Paris Journal 2013 – Barbara Joy Cooley Home: barbarajoycooley.com
The three of us sat at the curve in the zinc bar in Le Petit Cardinal and talked for a couple hours. Roniece told about the possibilities in her upcoming plans, and Tom and I talked a bit about the kinds of things that will keep us busy in the next nine months.
Roniece looked lovely in a royal blue dress and silver earrings. The deference and respect the bartender showed toward her acknowledged her status as a treasured guest.
We admire her gumption – she’s creating a new and fun life for herself, and doing it so very well, in a foreign land. We’ll miss her, but nine months will go by quickly, we know. We count on seeing her next summer, and staying in touch in the meantime.
Facebook is great for that – for remaining in touch with friends who are far away.
In addition to Carolyn’s visit this week, we know there are other Sanibelians in Paris – Danny and Amy, and George and Susan, for example. But there’s so little time here, and so much back on the Island, that I’m sure we won’t see them until this next month, back home. Still, I just like knowing that other islanders have escaped the heat and humidity, and are enjoying this nice weather in this glorious, big, old city.
We walked home down the rue des Écoles last night, and thoroughly enjoyed the gentle, cool breeze. I remembered a restaurant that where we’d dined a couple years ago on that street. It was about 8:30PM, the absolute busiest time for dinner, but sure enough, that restaurant, La Petite Perigourdine at 39 rue des Écoles, had one little table left for us. We were fortunate to be seated, without a reservation.
The boss at this resto is a former rugby player from the Auvergne, Jean-Luc Martin. His wife handles the administrative aspect of managing the place, and her brother also helps. This family affair is going well. They also have Les Fontaines, a restaurant on rue Soufflot. Our placemats last night were from that other resto.
The dinner was delicious, and the prices were very reasonable. We were very hungry, not having eaten hardly anything all day. So we ordered the country terrine, and the frenzied server brought it right away. He didn’t bother to slice it and put it on a plate. He just brought the oval ceramic dish in which it had been cooked, and two empty plates for us to use. About a third of the loaf was in this pan, and that’s the way he served it. We were grateful for the terrine’s rapid arrival on our table, and we had no complaints. We didn’t even mind that he didn’t bring the gerkins that were probably supposed to come with it. The terrine was very good.
(I should mention that back at Le Petit Cardinal, the bartender brought us a little gift of a plate with a few small toast slices covered with fish paté. If he hadn’t, I think we might have fainted from hunger.)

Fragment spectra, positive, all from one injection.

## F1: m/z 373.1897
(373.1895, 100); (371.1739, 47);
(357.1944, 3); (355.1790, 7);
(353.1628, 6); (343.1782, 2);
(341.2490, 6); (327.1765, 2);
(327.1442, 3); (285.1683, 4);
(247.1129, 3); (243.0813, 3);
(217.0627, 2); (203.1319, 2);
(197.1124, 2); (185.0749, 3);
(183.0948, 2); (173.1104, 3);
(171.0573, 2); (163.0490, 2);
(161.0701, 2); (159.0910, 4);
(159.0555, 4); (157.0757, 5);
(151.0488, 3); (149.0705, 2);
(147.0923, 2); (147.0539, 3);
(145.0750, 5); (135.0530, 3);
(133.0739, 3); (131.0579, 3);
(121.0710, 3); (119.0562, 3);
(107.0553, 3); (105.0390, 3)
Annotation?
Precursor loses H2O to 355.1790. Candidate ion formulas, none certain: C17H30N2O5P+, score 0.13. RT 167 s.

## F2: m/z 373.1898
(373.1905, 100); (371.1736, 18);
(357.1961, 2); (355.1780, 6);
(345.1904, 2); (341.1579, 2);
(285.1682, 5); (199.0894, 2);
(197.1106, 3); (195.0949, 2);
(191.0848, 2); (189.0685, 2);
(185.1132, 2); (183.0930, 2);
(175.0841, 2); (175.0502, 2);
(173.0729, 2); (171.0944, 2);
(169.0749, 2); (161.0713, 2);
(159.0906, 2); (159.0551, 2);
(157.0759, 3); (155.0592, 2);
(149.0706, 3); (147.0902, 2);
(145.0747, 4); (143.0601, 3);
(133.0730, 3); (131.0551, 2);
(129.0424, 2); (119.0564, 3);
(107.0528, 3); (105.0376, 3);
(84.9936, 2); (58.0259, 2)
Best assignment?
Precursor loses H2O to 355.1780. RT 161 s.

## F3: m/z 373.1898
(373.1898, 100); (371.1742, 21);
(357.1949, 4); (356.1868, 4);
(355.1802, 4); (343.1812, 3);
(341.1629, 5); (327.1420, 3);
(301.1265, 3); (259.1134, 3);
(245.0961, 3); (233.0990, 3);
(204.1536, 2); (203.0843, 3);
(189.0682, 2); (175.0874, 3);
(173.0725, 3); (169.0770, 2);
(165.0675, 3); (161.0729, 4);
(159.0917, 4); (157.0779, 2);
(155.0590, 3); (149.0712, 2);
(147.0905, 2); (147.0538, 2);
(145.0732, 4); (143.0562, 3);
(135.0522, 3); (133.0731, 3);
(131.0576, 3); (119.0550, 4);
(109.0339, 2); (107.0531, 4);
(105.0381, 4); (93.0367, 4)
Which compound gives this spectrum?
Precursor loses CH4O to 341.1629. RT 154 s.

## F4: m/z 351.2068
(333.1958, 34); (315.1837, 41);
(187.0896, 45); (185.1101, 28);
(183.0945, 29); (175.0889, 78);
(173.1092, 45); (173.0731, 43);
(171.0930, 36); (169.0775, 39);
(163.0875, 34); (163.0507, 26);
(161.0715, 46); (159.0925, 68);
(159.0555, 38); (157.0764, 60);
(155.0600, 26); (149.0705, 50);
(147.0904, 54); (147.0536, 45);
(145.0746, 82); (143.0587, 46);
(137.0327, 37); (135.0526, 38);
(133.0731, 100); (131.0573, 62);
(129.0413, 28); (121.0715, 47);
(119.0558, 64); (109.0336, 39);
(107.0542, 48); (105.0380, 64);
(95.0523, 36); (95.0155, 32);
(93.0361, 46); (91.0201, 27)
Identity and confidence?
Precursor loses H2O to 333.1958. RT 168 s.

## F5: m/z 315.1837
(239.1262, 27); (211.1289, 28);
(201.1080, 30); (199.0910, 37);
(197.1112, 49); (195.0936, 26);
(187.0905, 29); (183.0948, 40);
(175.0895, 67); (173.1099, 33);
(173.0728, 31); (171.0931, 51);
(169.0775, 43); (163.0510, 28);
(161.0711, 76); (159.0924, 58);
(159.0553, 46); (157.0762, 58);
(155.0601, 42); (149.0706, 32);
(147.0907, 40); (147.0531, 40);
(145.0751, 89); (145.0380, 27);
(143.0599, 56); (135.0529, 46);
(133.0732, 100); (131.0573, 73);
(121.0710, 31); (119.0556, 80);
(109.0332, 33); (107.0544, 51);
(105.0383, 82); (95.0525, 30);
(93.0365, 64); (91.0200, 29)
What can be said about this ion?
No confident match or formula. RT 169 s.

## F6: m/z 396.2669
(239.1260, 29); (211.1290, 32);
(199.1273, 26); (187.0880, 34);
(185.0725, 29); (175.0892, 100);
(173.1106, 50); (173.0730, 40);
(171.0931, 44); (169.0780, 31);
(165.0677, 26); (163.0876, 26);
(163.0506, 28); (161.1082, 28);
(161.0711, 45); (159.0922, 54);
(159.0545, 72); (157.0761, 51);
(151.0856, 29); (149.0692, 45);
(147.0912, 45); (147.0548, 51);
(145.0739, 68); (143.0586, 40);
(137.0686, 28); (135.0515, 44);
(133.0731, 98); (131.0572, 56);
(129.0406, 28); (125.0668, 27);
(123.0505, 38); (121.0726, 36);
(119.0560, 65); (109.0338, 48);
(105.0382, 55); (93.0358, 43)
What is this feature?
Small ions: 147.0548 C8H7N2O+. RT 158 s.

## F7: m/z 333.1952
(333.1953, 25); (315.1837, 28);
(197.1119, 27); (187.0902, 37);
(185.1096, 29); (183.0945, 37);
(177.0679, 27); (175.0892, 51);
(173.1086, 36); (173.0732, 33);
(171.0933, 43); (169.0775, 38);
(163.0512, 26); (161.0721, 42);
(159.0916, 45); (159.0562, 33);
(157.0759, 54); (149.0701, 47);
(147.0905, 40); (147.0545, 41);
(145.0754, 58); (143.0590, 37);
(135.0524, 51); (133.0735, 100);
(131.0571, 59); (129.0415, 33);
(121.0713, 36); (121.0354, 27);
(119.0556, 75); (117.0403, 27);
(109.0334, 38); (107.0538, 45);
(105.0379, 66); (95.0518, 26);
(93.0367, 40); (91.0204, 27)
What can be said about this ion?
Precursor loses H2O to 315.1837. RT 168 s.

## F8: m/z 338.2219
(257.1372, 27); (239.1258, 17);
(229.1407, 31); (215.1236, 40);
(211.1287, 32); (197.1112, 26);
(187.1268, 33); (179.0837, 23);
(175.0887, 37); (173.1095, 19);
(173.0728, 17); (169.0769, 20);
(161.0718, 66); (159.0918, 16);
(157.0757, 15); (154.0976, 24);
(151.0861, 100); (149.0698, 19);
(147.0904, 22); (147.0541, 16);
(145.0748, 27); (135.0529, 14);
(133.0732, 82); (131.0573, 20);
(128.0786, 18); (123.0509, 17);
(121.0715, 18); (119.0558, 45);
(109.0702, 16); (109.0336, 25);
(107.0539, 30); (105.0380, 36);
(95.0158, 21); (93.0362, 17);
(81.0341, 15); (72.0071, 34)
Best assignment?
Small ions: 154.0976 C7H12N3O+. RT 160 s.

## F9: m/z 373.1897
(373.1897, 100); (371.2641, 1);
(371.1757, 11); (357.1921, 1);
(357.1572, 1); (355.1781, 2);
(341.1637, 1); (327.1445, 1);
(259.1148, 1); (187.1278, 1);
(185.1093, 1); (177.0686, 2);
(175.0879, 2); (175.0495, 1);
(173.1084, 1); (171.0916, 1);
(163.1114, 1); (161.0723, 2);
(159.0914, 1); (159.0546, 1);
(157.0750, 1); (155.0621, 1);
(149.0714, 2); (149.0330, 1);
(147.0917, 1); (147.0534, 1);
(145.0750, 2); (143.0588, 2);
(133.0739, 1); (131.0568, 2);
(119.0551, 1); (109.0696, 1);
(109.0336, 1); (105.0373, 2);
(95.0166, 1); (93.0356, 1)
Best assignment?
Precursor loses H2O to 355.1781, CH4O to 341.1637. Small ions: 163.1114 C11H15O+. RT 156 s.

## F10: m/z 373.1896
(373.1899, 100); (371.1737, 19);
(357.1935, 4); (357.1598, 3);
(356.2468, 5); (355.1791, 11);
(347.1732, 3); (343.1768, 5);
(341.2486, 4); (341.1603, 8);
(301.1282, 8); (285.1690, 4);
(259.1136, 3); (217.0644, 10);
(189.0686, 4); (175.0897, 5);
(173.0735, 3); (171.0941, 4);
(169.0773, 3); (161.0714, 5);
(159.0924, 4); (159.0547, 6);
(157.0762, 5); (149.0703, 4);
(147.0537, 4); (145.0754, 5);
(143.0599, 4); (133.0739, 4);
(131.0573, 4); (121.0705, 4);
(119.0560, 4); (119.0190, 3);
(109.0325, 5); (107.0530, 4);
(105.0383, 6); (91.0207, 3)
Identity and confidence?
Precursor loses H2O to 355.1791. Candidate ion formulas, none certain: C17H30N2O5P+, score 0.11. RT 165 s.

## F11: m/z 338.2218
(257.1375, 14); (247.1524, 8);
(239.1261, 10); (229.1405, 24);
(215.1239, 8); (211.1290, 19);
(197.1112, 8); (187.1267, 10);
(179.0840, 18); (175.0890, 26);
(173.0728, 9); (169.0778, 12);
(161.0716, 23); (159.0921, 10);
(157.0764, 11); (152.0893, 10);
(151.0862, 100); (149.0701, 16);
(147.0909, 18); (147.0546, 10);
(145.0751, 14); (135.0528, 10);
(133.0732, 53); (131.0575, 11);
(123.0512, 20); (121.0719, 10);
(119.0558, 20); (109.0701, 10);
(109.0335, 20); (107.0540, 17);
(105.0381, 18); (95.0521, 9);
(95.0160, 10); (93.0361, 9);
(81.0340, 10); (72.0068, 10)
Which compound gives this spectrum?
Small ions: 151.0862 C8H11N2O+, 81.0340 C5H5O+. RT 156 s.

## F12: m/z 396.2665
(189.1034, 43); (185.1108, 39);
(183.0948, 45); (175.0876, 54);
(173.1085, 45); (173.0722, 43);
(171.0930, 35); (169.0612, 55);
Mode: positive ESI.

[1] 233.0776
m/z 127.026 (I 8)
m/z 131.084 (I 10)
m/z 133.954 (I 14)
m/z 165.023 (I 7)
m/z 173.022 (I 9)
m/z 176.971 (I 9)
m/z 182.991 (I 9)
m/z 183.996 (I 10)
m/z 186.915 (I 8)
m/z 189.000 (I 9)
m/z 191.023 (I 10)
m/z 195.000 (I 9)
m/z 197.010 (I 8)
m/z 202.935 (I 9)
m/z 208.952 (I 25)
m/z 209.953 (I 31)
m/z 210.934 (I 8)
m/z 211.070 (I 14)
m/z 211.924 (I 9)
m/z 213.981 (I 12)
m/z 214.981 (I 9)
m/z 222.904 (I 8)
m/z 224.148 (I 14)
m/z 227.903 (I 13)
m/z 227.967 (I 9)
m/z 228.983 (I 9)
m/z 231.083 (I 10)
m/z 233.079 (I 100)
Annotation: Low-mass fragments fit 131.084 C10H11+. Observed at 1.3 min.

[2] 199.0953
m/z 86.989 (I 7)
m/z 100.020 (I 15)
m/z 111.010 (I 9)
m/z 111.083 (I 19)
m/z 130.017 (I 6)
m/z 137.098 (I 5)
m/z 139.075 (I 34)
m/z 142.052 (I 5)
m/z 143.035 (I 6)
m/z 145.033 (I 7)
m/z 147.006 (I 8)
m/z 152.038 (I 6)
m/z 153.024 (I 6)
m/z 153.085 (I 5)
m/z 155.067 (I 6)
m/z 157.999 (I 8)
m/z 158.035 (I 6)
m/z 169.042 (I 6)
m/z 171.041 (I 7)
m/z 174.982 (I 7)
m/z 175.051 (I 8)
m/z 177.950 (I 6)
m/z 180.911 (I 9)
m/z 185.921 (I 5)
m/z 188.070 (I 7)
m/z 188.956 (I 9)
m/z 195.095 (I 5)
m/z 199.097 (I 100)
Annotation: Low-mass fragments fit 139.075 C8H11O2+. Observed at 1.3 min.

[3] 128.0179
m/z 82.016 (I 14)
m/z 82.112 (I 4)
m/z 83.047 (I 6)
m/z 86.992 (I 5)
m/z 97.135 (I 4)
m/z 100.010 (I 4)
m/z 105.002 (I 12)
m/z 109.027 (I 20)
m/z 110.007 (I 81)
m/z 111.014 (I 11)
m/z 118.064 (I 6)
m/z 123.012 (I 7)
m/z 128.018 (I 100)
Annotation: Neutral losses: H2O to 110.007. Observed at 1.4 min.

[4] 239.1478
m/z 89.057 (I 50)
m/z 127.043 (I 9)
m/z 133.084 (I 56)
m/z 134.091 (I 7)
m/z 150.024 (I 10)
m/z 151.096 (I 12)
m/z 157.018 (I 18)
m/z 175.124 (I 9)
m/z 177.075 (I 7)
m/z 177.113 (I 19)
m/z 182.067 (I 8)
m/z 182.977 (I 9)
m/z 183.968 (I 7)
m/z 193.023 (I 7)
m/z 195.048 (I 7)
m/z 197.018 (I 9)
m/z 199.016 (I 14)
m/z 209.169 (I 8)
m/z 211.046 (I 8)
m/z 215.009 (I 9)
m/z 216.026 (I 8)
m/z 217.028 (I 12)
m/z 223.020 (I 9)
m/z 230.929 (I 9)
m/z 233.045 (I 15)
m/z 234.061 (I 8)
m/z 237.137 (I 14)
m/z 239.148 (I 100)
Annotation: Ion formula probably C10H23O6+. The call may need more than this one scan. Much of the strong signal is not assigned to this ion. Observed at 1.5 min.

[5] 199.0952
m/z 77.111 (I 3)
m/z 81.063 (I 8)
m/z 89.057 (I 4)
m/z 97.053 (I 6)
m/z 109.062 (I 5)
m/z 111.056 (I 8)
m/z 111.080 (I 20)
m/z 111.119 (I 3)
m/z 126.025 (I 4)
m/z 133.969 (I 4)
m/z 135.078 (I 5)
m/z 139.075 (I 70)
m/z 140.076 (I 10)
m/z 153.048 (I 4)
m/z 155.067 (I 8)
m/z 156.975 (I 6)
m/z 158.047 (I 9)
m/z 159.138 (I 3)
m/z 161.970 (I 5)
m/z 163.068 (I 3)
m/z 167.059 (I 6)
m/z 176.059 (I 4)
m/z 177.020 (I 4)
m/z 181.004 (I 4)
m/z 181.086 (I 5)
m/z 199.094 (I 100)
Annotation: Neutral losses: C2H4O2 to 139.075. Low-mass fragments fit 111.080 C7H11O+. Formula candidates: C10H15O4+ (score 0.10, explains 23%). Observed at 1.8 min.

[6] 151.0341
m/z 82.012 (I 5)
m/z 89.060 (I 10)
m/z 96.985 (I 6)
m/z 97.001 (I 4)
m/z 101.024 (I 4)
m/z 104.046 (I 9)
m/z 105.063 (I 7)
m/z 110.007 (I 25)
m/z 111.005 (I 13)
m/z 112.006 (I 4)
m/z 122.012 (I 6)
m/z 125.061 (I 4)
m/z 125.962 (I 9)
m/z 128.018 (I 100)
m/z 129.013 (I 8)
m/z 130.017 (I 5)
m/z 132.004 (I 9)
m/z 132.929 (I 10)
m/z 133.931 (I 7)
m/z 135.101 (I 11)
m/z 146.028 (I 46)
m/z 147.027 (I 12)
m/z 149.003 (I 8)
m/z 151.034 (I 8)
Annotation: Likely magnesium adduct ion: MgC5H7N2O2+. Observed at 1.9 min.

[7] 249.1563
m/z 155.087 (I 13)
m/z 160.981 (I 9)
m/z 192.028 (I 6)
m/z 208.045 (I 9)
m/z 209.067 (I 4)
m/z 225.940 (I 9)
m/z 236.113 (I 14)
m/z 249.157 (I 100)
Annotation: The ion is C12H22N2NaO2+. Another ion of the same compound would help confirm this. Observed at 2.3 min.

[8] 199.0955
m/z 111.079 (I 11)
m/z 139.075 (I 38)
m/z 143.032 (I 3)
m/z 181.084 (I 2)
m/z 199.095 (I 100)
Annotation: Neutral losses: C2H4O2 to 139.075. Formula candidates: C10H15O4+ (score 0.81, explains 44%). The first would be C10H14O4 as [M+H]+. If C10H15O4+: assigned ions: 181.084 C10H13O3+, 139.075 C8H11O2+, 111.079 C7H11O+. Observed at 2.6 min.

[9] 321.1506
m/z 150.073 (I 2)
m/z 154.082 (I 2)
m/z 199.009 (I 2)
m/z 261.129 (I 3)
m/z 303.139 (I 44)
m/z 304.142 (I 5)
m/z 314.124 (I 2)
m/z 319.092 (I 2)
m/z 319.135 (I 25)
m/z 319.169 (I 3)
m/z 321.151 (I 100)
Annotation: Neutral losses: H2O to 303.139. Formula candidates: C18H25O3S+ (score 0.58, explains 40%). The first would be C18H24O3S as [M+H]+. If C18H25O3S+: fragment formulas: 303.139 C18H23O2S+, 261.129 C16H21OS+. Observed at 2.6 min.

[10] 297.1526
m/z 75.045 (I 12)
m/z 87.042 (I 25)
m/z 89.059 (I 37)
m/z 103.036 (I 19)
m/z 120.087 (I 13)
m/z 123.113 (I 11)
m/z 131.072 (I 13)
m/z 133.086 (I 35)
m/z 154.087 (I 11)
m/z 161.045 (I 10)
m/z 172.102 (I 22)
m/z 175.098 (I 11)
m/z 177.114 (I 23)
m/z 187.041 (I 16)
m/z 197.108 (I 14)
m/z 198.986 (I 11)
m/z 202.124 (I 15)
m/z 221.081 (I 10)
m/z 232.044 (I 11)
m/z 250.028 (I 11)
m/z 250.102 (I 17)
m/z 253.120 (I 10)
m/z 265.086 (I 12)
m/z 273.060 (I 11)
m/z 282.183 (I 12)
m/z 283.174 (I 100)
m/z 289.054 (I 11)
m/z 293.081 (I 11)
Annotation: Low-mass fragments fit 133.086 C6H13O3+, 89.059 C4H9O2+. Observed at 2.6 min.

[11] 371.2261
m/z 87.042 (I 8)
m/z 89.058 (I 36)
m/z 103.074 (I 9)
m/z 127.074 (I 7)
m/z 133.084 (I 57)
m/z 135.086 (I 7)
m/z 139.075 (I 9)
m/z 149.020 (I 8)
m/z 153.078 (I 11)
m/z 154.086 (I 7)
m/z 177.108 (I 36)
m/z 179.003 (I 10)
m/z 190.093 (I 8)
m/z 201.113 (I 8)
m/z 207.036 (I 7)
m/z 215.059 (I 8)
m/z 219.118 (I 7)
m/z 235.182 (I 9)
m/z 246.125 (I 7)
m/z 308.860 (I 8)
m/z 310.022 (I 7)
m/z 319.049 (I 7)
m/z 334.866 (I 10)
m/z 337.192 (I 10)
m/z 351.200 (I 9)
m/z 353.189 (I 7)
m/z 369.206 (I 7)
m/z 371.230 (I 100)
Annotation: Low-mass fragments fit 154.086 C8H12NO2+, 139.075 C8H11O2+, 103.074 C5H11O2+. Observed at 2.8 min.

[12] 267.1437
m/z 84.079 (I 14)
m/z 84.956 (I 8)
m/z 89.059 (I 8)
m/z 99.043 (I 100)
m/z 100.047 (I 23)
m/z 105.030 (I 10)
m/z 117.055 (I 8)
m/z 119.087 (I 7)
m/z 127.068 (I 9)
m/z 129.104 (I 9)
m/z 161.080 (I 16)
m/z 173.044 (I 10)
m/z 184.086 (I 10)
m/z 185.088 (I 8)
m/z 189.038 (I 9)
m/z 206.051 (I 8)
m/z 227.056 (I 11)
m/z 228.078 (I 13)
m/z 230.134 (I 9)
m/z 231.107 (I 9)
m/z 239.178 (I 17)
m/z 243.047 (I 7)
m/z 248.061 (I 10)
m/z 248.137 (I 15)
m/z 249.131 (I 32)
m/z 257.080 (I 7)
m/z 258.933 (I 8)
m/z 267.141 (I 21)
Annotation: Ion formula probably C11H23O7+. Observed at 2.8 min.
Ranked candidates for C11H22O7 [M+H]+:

At the Perigourdine, Tom had an excellent pork tenderloin and puréed potatoes, and I had a rich and smooth risotto with a flavorful sauce and a few nicely grilled shrimp.
We didn’t need dessert. In fact, I couldn’t finish the risotto. But on the way home, Tom wanted to stop in the late-night Monoprix on the boulevard Saint Michel to buy fruit preserves for the morning. He also bought some Swiss chocolates, and that ended up being our dessert a little later.
Always the one to remember the healthy things, I went back for orange juice while Tom waited in line at the Monoprix. It was a strange Monoprix; the grocery store part of it was in the basement, and the basement was laid out in a sort of warped L-shape.
One of the signs by the Monoprix’s front door indicated that it was open until 11:30PM. Another one claimed that it was open 24 hours a day. I wonder which is correct? Maybe the grocery part is open 24 hours, and the clothing, housewares, etc., part is open until 11:30?
That Monoprix isn’t on our usual routes and isn’t that close to the apartment, but still, it is nice to know that there is a place to buy groceries late in the evening.
That reminds me about Carolyn’s and Celeste’s day on Wednesday, when they ate lunch so late that many places weren’t serving. They landed at Le Mondrian (corner of the boulevard Saint Germain and the rue de Seine), just exactly where I would have advised them to go. Not only does Le Mondrian have continuous service through the day, but it is also open 24 hours a day. That’s rare, for a restaurant in Paris. You can even order breakfast as late as 1PM or so (and you can always order an omelette) at Le Mondrian.
No, you’ll never go hungry in Paris.
That makes me think of Roniece, who is serving lunch to the needy right now at the American Church in the 7th arrondissement. Other Parisian churches do this, too, on other days of the week. (Thanks for ALL you do, Roniece!)
No, you’ll never go hungry in Paris.
Friday, September 27, 2013
In bouillon tradition, La Petite Perigourdine still has labeled cubbyholes with regular client’s serviettes (napkins).
La Petite Perigourdine at 39 rue des Ecoles. Its awning advertises that the resto won the “Coupe du Meilleur Pot 2011.”